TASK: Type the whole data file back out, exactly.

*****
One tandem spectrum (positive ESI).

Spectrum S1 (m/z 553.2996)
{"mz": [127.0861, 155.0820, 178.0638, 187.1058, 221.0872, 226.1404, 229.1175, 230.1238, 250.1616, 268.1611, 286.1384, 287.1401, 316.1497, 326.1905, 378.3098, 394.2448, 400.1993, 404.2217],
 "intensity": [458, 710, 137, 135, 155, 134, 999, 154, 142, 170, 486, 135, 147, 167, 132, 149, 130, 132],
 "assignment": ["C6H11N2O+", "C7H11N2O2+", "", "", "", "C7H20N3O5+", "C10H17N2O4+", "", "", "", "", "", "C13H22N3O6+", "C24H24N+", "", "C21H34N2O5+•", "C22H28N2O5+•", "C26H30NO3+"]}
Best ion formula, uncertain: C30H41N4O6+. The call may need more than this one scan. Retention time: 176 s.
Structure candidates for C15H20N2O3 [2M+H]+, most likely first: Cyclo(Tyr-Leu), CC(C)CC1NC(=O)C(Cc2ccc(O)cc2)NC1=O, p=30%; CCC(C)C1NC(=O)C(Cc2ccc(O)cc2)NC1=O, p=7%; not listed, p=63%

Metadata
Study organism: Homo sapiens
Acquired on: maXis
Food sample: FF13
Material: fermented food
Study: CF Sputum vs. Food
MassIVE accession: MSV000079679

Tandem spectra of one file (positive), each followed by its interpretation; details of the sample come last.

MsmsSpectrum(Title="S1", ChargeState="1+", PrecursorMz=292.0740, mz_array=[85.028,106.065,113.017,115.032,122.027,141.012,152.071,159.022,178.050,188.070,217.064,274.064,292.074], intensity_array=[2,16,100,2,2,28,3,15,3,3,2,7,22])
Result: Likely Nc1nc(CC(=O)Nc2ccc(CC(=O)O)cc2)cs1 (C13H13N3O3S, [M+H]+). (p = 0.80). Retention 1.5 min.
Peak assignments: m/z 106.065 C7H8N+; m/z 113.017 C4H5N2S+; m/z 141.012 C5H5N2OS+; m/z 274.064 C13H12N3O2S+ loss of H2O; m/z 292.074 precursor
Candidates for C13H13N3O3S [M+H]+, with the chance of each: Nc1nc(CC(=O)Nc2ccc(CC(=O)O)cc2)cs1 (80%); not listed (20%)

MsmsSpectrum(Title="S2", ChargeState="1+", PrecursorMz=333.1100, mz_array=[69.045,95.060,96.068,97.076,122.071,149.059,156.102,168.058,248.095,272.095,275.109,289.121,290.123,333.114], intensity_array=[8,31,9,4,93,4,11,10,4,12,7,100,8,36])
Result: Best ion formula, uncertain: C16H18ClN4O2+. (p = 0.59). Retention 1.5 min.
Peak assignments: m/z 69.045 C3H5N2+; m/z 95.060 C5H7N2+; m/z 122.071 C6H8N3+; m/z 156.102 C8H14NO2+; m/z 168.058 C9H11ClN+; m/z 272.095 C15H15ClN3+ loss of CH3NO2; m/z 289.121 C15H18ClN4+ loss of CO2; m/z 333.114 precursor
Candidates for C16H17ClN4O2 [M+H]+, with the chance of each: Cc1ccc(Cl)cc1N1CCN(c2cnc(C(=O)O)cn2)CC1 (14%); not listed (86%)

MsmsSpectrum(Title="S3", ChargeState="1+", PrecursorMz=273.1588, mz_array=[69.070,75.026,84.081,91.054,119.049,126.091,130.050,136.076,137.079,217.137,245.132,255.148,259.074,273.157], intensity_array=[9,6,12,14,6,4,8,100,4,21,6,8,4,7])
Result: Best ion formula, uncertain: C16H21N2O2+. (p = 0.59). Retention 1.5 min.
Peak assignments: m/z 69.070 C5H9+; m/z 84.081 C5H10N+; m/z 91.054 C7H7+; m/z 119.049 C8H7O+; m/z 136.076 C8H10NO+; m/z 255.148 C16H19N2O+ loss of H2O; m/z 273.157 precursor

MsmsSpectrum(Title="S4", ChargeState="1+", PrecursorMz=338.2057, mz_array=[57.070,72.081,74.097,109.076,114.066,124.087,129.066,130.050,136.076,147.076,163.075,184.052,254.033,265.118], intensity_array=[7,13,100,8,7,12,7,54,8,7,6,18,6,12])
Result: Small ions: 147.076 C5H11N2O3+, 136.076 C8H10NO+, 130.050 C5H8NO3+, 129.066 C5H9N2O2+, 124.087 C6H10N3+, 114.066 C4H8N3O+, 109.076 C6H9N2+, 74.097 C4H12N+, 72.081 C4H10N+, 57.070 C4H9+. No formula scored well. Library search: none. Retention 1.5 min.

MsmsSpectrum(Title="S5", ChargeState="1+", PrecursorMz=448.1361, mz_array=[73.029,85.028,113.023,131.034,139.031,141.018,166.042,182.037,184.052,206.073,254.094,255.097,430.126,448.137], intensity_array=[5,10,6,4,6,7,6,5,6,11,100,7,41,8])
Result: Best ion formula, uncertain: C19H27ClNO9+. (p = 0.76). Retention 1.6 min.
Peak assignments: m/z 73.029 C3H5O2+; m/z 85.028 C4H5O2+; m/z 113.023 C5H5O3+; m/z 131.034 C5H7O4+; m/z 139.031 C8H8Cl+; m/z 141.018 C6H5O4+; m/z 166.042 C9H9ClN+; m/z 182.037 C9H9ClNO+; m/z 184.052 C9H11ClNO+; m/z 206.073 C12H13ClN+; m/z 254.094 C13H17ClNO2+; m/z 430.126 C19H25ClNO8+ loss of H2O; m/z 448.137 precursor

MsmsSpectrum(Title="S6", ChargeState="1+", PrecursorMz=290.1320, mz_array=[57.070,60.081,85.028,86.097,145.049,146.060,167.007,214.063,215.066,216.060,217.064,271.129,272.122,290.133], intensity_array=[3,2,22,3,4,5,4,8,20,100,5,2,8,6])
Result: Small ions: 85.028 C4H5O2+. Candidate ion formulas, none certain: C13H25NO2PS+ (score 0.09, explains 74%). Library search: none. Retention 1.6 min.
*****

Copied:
One tandem spectrum (positive ESI).

Spectrum S1 (m/z 553.2996)
{"mz": [127.0861, 155.0820, 178.0638, 187.1058, 221.0872, 226.1404, 229.1175, 230.1238, 250.1616, 268.1611, 286.1384, 287.1401, 316.1497, 326.1905, 378.3098, 394.2448, 400.1993, 404.2217],
 "intensity": [458, 710, 137, 135, 155, 134, 999, 154, 142, 170, 486, 135, 147, 167, 132, 149, 130, 132],
 "assignment": ["C6H11N2O+", "C7H11N2O2+", "", "", "", "C7H20N3O5+", "C10H17N2O4+", "", "", "", "", "", "C13H22N3O6+", "C24H24N+", "", "C21H34N2O5+•", "C22H28N2O5+•", "C26H30NO3+"]}
Best ion formula, uncertain: C30H41N4O6+. The call may need more than this one scan. Retention time: 176 s.
Structure candidates for C15H20N2O3 [2M+H]+, most likely first: Cyclo(Tyr-Leu), CC(C)CC1NC(=O)C(Cc2ccc(O)cc2)NC1=O, p=30%; CCC(C)C1NC(=O)C(Cc2ccc(O)cc2)NC1=O, p=7%; not listed, p=63%

Metadata
Study organism: Homo sapiens
Acquired on: maXis
Food sample: FF13
Material: fermented food
Study: CF Sputum vs. Food
MassIVE accession: MSV000079679

Tandem spectra of one file (positive), each followed by its interpretation; details of the sample come last.

MsmsSpectrum(Title="S1", ChargeState="1+", PrecursorMz=292.0740, mz_array=[85.028,106.065,113.017,115.032,122.027,141.012,152.071,159.022,178.050,188.070,217.064,274.064,292.074], intensity_array=[2,16,100,2,2,28,3,15,3,3,2,7,22])
Result: Likely Nc1nc(CC(=O)Nc2ccc(CC(=O)O)cc2)cs1 (C13H13N3O3S, [M+H]+). (p = 0.80). Retention 1.5 min.
Peak assignments: m/z 106.065 C7H8N+; m/z 113.017 C4H5N2S+; m/z 141.012 C5H5N2OS+; m/z 274.064 C13H12N3O2S+ loss of H2O; m/z 292.074 precursor
Candidates for C13H13N3O3S [M+H]+, with the chance of each: Nc1nc(CC(=O)Nc2ccc(CC(=O)O)cc2)cs1 (80%); not listed (20%)

MsmsSpectrum(Title="S2", ChargeState="1+", PrecursorMz=333.1100, mz_array=[69.045,95.060,96.068,97.076,122.071,149.059,156.102,168.058,248.095,272.095,275.109,289.121,290.123,333.114], intensity_array=[8,31,9,4,93,4,11,10,4,12,7,100,8,36])
Result: Best ion formula, uncertain: C16H18ClN4O2+. (p = 0.59). Retention 1.5 min.
Peak assignments: m/z 69.045 C3H5N2+; m/z 95.060 C5H7N2+; m/z 122.071 C6H8N3+; m/z 156.102 C8H14NO2+; m/z 168.058 C9H11ClN+; m/z 272.095 C15H15ClN3+ loss of CH3NO2; m/z 289.121 C15H18ClN4+ loss of CO2; m/z 333.114 precursor
Candidates for C16H17ClN4O2 [M+H]+, with the chance of each: Cc1ccc(Cl)cc1N1CCN(c2cnc(C(=O)O)cn2)CC1 (14%); not listed (86%)

MsmsSpectrum(Title="S3", ChargeState="1+", PrecursorMz=273.1588, mz_array=[69.070,75.026,84.081,91.054,119.049,126.091,130.050,136.076,137.079,217.137,245.132,255.148,259.074,273.157], intensity_array=[9,6,12,14,6,4,8,100,4,21,6,8,4,7])
Result: Best ion formula, uncertain: C16H21N2O2+. (p = 0.59). Retention 1.5 min.
Peak assignments: m/z 69.070 C5H9+; m/z 84.081 C5H10N+; m/z 91.054 C7H7+; m/z 119.049 C8H7O+; m/z 136.076 C8H10NO+; m/z 255.148 C16H19N2O+ loss of H2O; m/z 273.157 precursor

MsmsSpectrum(Title="S4", ChargeState="1+", PrecursorMz=338.2057, mz_array=[57.070,72.081,74.097,109.076,114.066,124.087,129.066,130.050,136.076,147.076,163.075,184.052,254.033,265.118], intensity_array=[7,13,100,8,7,12,7,54,8,7,6,18,6,12])
Result: Small ions: 147.076 C5H11N2O3+, 136.076 C8H10NO+, 130.050 C5H8NO3+, 129.066 C5H9N2O2+, 124.087 C6H10N3+, 114.066 C4H8N3O+, 109.076 C6H9N2+, 74.097 C4H12N+, 72.081 C4H10N+, 57.070 C4H9+. No formula scored well. Library search: none. Retention 1.5 min.

MsmsSpectrum(Title="S5", ChargeState="1+", PrecursorMz=448.1361, mz_array=[73.029,85.028,113.023,131.034,139.031,141.018,166.042,182.037,184.052,206.073,254.094,255.097,430.126,448.137], intensity_array=[5,10,6,4,6,7,6,5,6,11,100,7,41,8])
Result: Best ion formula, uncertain: C19H27ClNO9+. (p = 0.76). Retention 1.6 min.
Peak assignments: m/z 73.029 C3H5O2+; m/z 85.028 C4H5O2+; m/z 113.023 C5H5O3+; m/z 131.034 C5H7O4+; m/z 139.031 C8H8Cl+; m/z 141.018 C6H5O4+; m/z 166.042 C9H9ClN+; m/z 182.037 C9H9ClNO+; m/z 184.052 C9H11ClNO+; m/z 206.073 C12H13ClN+; m/z 254.094 C13H17ClNO2+; m/z 430.126 C19H25ClNO8+ loss of H2O; m/z 448.137 precursor

MsmsSpectrum(Title="S6", ChargeState="1+", PrecursorMz=290.1320, mz_array=[57.070,60.081,85.028,86.097,145.049,146.060,167.007,214.063,215.066,216.060,217.064,271.129,272.122,290.133], intensity_array=[3,2,22,3,4,5,4,8,20,100,5,2,8,6])
Result: Small ions: 85.028 C4H5O2+. Candidate ion formulas, none certain: C13H25NO2PS+ (score 0.09, explains 74%). Library search: none. Retention 1.6 min.